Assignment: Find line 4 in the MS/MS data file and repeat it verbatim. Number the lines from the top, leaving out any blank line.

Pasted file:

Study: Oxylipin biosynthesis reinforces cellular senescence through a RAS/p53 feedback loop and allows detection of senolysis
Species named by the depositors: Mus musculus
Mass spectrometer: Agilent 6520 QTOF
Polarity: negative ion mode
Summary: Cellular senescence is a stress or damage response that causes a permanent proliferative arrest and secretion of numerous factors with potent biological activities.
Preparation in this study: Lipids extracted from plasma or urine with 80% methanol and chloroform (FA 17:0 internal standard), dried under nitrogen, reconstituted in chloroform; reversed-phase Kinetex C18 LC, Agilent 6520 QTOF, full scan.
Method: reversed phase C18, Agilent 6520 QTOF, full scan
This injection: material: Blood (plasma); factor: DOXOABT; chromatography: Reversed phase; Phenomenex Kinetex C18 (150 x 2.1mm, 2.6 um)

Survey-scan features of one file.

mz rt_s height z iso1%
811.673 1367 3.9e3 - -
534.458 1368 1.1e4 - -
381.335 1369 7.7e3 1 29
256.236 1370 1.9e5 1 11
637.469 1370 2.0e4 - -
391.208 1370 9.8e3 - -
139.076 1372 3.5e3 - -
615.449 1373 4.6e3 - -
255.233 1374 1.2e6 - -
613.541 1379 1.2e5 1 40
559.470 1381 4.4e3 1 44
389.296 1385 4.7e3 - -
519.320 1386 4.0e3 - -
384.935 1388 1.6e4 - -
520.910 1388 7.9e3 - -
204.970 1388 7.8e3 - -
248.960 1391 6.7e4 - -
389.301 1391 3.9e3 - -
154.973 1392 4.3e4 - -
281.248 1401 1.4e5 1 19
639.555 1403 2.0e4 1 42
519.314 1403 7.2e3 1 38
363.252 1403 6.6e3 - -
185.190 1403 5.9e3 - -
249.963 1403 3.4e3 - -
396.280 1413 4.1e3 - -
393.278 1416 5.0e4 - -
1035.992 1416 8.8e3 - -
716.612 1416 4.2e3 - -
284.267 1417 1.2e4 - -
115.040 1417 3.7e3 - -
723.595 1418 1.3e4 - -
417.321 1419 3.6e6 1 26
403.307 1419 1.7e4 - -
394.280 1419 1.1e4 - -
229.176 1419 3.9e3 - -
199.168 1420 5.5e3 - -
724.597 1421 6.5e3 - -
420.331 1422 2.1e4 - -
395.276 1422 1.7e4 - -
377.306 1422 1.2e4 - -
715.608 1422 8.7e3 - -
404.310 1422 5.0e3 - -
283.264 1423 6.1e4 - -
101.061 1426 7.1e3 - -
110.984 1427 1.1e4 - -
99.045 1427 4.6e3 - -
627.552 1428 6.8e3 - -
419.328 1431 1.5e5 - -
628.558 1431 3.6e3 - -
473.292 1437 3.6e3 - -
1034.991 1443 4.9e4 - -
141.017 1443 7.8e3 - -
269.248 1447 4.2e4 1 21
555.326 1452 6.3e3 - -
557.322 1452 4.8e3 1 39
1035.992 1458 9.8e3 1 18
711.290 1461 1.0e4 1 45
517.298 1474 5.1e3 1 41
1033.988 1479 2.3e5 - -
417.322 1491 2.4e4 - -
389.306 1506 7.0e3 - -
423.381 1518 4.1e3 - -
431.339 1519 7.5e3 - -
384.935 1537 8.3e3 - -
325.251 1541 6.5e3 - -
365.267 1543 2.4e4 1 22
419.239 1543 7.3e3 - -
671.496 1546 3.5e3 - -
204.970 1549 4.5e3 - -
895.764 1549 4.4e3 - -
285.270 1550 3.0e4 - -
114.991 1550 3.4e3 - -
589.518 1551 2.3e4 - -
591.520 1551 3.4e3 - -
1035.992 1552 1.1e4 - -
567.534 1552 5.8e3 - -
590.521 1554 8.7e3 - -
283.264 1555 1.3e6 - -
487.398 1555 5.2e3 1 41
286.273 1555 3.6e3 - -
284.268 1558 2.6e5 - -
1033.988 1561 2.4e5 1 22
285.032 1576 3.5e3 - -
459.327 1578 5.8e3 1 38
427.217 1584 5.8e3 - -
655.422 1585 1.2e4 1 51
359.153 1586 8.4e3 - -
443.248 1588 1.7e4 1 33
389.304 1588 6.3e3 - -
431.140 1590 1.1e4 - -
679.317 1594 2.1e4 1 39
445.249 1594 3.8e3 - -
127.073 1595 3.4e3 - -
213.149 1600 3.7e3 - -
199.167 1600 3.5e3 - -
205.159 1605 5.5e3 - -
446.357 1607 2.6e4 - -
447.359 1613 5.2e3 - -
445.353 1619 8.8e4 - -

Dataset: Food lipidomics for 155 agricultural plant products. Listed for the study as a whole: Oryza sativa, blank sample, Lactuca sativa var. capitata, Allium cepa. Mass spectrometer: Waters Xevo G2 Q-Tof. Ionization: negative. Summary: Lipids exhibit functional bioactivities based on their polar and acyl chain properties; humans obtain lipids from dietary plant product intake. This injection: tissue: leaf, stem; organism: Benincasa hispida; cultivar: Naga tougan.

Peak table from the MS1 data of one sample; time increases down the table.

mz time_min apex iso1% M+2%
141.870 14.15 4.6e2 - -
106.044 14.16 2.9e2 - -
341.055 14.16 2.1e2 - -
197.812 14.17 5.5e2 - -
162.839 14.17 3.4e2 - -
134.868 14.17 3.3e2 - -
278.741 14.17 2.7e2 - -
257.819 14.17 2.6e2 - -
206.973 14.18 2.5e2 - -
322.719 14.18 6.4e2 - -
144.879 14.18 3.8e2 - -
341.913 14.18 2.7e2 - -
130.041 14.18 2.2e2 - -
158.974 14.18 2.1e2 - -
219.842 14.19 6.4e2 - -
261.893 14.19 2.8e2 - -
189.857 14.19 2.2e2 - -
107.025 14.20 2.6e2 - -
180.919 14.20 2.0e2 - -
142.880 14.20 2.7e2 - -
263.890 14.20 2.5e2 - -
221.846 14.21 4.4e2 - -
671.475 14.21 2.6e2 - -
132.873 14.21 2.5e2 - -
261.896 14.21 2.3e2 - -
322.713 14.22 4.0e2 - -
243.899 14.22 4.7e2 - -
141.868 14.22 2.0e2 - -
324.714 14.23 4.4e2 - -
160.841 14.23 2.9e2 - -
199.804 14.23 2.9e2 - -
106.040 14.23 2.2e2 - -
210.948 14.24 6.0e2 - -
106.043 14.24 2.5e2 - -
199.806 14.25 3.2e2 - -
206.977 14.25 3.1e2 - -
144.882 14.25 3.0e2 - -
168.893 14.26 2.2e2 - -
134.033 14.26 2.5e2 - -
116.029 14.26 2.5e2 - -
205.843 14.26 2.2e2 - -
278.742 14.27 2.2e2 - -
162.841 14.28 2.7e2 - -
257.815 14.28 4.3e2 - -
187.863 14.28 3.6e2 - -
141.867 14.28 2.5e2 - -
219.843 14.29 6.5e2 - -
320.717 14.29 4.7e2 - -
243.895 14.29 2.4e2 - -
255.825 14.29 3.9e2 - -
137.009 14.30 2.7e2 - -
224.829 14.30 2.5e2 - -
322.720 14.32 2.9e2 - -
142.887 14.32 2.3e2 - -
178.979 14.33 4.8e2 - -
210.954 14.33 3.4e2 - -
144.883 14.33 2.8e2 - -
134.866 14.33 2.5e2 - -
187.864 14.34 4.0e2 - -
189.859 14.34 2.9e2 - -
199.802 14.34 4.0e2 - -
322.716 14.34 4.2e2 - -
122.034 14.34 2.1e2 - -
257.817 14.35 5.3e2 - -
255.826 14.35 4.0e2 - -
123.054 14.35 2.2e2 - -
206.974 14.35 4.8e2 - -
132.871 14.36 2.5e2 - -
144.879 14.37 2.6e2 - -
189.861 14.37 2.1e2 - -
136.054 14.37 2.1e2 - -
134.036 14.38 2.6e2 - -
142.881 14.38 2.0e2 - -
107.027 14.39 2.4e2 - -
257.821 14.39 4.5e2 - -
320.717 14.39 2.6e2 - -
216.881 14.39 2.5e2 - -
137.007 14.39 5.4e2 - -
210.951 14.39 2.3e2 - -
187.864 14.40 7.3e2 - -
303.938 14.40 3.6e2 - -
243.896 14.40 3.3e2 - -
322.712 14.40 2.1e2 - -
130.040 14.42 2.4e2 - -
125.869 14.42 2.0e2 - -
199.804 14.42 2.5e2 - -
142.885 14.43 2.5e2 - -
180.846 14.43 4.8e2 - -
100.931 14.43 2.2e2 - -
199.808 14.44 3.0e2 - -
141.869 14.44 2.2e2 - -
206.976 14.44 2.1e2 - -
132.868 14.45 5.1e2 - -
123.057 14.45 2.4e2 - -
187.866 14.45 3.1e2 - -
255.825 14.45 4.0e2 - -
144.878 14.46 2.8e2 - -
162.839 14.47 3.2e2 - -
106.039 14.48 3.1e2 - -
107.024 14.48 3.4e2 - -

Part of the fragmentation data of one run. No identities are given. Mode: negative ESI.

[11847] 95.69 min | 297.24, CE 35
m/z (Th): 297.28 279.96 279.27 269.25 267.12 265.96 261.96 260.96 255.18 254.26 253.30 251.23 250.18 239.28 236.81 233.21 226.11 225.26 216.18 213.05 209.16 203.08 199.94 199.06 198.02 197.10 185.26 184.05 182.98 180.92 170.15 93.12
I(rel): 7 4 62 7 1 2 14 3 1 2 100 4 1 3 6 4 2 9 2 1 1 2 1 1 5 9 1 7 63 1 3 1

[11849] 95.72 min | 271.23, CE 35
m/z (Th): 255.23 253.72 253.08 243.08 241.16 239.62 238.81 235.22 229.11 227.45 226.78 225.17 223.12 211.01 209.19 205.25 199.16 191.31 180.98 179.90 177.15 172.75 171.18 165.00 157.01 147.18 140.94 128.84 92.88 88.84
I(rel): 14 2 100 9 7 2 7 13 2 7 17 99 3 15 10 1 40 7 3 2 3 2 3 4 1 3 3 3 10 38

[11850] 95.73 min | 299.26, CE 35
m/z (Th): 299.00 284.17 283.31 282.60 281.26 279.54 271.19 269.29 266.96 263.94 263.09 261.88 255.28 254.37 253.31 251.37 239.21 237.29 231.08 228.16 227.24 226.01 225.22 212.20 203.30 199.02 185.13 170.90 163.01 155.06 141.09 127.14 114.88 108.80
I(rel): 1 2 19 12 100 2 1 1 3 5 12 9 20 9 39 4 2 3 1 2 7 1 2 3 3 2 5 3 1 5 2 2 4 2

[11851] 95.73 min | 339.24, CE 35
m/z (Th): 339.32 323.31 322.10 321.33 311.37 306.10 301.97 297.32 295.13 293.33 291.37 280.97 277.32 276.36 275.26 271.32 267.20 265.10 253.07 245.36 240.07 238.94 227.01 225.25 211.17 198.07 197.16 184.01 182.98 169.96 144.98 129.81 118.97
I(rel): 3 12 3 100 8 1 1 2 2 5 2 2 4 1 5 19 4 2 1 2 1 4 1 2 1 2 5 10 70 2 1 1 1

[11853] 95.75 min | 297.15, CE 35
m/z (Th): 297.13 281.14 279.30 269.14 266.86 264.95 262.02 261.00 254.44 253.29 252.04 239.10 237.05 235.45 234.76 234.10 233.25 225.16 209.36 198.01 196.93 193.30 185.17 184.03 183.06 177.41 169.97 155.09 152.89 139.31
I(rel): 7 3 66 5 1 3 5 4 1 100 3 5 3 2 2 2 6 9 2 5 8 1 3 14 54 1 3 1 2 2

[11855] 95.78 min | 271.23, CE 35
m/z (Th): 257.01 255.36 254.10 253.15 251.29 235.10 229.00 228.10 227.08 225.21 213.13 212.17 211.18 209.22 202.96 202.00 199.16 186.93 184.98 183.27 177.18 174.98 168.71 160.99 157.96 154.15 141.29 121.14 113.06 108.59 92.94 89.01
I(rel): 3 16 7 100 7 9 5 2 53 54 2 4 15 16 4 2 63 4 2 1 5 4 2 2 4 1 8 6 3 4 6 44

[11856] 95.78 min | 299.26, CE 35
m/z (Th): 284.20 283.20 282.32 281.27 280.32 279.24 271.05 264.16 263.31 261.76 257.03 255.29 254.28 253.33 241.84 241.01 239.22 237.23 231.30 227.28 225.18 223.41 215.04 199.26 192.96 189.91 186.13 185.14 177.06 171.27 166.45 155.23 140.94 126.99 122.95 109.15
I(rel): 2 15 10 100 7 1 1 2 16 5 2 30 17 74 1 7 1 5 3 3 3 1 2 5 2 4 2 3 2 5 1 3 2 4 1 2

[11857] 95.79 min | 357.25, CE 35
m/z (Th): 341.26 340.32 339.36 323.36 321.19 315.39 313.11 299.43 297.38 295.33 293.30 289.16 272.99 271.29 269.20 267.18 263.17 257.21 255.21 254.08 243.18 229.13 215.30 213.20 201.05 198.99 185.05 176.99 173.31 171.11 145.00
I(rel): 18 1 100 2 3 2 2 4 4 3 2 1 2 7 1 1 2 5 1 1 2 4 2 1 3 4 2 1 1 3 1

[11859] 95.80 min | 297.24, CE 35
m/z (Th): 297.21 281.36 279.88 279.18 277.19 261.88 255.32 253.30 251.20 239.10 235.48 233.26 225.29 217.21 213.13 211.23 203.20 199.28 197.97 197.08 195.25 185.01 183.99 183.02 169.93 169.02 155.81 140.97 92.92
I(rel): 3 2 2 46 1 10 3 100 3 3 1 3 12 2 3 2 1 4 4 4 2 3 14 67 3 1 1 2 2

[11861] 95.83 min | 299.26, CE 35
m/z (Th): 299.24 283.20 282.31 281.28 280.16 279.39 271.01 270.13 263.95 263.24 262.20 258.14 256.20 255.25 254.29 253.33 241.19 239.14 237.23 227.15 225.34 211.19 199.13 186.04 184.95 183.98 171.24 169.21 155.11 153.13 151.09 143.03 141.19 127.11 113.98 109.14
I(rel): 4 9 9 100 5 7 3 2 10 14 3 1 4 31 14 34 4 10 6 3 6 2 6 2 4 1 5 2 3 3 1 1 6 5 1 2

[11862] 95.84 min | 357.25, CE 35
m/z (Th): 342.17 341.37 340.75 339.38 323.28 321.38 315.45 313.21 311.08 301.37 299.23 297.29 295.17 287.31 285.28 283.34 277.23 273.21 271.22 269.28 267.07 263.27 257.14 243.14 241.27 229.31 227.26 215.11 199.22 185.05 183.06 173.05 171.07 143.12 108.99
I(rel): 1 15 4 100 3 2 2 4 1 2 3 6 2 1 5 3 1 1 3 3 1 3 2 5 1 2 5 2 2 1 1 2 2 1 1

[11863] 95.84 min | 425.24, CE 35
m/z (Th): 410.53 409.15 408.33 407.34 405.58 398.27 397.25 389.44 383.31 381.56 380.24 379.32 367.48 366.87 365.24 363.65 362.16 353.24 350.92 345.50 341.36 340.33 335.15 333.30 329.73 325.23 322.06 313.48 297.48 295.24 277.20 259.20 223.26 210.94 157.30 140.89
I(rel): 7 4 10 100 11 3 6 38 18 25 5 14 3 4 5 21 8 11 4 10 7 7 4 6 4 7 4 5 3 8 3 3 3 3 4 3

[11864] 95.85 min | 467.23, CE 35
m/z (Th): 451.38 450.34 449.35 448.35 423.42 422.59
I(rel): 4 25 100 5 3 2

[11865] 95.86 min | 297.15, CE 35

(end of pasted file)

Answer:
Polarity: negative ion mode